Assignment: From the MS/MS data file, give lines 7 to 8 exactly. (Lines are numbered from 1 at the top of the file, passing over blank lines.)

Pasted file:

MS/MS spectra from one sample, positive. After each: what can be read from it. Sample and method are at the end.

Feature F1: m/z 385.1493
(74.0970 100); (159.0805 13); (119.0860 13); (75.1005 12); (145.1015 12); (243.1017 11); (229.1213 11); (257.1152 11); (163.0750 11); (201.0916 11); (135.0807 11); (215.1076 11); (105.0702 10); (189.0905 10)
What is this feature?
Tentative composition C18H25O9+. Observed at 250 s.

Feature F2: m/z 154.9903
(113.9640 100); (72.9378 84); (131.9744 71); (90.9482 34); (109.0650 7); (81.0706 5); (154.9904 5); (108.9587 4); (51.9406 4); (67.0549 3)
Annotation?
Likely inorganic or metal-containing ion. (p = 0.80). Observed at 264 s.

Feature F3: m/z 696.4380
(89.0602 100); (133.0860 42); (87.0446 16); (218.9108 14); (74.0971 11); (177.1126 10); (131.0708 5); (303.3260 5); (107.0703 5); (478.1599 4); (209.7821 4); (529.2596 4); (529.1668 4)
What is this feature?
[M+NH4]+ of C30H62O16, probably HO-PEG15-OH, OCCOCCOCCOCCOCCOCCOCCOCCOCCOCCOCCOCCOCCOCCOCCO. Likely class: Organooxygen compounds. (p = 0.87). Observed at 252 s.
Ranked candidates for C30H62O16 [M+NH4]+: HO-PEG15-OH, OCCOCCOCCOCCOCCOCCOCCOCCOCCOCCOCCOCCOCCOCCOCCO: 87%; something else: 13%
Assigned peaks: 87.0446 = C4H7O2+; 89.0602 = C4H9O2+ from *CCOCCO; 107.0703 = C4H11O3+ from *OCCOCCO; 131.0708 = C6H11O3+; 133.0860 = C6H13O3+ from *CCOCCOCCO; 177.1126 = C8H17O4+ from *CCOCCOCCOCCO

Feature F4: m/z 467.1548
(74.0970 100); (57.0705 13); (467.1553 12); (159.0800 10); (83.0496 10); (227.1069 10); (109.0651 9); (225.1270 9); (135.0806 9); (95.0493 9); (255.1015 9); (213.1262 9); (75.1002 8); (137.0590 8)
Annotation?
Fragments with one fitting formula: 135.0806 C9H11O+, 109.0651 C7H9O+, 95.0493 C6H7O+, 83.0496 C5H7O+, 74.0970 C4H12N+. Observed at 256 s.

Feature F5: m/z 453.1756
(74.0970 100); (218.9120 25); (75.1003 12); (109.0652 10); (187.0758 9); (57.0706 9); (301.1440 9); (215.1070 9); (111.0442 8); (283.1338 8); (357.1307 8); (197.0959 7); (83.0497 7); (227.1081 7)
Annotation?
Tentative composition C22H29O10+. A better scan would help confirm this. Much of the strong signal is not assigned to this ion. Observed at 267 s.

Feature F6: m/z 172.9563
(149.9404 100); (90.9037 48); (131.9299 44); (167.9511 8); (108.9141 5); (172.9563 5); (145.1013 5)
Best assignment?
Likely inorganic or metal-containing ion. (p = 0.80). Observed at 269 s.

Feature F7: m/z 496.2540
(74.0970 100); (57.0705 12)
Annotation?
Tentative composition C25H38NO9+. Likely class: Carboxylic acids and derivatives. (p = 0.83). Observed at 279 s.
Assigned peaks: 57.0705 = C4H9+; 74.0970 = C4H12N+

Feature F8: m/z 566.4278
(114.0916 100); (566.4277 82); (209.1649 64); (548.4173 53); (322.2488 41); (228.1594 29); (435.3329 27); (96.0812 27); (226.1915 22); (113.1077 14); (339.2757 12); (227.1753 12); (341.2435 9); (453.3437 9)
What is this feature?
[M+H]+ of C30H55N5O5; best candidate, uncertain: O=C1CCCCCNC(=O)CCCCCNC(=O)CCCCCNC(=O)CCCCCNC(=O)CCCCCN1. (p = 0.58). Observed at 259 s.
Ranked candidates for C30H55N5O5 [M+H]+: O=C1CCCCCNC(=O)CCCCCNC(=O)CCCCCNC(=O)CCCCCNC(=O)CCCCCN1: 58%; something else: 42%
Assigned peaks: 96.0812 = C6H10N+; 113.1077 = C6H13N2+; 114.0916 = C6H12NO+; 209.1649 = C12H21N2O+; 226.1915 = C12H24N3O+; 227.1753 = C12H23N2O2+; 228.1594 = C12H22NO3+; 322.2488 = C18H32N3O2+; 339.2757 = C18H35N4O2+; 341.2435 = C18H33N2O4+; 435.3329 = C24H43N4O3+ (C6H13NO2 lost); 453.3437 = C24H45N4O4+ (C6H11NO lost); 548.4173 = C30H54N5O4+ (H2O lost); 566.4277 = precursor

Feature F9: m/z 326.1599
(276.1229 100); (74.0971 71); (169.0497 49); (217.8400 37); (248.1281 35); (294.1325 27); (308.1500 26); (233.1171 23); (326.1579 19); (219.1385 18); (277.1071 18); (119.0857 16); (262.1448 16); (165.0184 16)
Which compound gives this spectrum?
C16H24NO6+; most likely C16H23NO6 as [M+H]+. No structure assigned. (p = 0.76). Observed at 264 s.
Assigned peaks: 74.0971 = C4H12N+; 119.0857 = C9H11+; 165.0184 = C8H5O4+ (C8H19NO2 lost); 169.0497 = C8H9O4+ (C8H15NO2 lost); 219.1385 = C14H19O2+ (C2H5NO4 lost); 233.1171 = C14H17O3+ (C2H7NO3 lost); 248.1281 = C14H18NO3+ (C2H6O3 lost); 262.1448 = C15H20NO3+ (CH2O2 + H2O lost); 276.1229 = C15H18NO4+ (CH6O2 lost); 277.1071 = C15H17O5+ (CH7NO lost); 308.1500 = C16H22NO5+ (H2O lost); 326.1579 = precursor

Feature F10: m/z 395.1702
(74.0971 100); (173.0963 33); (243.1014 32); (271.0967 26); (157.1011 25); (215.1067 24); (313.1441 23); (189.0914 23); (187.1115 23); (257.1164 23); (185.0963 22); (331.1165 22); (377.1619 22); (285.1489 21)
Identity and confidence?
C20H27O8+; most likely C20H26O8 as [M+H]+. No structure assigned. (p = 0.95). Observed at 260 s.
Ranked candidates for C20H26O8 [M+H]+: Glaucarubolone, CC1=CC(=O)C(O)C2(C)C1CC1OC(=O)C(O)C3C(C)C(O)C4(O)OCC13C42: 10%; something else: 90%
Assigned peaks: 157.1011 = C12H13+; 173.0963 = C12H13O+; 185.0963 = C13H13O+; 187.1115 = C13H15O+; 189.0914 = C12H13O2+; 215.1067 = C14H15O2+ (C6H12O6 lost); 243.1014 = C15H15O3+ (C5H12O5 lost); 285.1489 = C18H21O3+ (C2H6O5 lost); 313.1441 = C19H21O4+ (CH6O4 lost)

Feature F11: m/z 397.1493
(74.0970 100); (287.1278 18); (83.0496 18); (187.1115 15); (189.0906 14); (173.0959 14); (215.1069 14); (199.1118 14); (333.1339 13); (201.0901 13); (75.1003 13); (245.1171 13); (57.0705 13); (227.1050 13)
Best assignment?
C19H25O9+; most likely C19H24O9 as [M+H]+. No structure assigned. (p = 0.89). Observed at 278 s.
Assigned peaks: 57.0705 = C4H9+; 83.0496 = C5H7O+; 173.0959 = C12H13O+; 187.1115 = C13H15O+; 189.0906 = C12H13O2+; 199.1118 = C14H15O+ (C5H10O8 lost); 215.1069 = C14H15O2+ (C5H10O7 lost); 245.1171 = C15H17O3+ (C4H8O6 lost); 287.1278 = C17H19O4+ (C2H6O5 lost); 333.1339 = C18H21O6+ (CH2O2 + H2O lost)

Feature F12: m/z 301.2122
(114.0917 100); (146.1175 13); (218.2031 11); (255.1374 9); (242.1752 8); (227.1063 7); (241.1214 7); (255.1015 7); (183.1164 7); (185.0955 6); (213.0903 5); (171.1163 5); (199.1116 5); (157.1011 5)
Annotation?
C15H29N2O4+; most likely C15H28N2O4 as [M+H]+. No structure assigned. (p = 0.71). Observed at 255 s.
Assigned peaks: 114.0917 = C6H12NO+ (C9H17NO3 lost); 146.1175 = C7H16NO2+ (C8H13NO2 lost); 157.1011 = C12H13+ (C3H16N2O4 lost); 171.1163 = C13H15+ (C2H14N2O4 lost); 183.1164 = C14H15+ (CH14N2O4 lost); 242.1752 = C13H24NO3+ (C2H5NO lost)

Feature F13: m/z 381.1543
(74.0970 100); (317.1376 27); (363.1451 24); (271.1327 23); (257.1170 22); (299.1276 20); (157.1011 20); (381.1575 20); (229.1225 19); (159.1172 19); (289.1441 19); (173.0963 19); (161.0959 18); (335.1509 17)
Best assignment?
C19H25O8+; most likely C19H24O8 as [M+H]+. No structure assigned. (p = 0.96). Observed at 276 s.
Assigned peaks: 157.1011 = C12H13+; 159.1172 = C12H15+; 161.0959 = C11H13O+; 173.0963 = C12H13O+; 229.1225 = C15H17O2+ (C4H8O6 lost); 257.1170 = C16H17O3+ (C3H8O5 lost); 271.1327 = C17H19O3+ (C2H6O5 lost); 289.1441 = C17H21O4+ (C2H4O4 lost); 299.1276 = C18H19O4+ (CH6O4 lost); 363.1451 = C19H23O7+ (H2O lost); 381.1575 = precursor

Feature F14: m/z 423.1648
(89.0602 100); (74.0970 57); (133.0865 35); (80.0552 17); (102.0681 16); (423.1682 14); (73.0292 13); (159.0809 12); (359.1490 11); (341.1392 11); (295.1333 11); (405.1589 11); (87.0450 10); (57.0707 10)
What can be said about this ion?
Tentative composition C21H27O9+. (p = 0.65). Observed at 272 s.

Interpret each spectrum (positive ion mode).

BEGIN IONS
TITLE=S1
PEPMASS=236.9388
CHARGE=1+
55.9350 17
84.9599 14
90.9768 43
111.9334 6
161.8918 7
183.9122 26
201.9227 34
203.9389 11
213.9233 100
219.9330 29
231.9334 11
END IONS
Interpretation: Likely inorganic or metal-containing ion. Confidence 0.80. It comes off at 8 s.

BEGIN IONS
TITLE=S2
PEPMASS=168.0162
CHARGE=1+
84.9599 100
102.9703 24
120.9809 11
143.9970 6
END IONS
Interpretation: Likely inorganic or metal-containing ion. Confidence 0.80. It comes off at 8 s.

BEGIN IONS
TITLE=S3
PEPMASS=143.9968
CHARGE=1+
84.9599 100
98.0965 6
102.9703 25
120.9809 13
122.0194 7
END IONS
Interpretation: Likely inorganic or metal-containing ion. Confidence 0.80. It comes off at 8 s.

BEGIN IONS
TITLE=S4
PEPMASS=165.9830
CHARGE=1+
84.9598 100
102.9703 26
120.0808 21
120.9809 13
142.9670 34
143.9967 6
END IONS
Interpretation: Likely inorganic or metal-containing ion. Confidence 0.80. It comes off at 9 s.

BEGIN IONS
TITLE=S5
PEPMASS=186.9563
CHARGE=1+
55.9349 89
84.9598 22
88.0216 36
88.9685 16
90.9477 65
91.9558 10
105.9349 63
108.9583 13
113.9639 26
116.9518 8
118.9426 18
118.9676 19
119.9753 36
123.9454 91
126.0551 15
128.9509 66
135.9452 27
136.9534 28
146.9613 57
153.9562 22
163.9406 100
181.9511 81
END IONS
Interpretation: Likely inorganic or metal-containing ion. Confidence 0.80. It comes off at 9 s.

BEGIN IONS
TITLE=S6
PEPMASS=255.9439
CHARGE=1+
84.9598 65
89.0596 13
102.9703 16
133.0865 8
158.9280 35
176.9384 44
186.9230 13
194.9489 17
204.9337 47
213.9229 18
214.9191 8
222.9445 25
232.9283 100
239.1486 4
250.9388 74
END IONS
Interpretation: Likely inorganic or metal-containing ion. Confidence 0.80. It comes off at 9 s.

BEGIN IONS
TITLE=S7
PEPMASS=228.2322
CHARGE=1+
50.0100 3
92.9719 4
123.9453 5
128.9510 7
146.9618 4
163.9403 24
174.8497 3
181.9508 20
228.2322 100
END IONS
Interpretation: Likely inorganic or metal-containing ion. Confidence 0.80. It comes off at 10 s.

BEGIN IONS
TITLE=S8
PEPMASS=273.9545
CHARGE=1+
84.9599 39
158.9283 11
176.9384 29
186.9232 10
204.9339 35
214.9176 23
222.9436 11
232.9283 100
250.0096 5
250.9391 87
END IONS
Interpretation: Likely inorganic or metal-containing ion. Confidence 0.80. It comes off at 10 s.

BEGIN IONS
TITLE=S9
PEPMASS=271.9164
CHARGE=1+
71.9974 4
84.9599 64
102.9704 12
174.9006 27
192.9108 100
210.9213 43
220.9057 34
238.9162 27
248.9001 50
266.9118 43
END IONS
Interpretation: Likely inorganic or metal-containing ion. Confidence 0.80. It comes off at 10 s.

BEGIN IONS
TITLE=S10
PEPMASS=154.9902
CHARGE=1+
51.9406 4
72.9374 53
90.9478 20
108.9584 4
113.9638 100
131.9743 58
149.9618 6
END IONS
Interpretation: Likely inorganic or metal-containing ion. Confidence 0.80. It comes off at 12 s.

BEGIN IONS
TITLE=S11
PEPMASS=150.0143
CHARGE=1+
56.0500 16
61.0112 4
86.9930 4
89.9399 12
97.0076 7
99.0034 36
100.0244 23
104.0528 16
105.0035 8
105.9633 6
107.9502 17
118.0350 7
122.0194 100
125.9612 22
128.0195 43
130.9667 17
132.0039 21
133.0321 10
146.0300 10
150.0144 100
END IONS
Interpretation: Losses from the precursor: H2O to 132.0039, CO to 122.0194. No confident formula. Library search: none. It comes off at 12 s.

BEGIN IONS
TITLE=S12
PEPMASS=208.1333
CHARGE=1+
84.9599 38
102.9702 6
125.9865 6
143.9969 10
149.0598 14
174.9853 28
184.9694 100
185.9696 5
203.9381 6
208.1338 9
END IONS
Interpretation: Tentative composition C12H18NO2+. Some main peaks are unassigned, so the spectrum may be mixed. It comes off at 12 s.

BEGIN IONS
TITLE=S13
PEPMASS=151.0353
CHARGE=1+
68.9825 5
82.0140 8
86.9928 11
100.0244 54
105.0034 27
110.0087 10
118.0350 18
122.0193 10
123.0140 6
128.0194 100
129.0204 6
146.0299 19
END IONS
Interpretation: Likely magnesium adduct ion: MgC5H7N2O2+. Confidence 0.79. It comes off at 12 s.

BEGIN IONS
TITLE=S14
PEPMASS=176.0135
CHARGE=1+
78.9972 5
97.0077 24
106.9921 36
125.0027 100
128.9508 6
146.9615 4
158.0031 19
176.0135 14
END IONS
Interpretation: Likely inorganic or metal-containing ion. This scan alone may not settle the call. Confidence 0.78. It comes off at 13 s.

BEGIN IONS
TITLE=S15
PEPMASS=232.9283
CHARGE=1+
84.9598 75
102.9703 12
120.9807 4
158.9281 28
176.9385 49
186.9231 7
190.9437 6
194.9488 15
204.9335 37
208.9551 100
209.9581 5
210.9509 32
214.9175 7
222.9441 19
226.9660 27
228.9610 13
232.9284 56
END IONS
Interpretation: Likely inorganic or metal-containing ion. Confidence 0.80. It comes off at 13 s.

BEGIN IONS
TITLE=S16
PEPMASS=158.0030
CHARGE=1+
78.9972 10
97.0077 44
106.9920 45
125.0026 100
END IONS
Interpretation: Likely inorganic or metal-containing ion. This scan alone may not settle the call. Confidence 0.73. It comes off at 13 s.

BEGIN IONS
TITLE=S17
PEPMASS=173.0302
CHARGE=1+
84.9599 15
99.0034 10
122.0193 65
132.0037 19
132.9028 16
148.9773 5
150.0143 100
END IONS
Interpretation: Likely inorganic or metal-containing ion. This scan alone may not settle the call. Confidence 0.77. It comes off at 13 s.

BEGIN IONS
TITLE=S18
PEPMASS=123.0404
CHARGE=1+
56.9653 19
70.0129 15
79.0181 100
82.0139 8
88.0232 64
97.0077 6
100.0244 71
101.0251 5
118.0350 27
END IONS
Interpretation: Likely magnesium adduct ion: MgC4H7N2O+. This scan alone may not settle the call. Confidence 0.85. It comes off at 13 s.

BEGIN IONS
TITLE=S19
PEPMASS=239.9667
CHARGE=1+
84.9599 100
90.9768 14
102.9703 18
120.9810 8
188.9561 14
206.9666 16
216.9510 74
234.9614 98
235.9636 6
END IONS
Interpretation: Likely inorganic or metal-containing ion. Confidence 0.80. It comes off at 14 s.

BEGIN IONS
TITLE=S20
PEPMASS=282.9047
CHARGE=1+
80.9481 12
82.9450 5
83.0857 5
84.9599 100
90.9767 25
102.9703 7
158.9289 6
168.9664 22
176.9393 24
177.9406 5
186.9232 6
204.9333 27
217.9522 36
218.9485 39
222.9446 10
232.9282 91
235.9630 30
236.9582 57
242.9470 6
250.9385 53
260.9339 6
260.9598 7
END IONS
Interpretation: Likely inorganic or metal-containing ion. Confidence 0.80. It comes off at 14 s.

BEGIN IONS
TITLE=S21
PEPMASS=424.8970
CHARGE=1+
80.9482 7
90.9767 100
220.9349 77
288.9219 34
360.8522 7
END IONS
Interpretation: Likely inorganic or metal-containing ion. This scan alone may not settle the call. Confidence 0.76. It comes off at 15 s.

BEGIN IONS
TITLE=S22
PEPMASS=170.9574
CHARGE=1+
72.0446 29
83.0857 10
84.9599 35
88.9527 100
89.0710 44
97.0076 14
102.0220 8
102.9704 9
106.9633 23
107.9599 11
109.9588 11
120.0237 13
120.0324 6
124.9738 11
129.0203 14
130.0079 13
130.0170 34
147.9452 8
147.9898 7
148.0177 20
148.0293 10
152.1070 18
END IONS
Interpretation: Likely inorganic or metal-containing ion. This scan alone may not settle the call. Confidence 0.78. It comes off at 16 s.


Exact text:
(113.9640 100); (72.9378 84); (131.9744 71); (90.9482 34); (109.0650 7); (81.0706 5); (154.9904 5); (108.9587 4); (51.9406 4); (67.0549 3)
Annotation?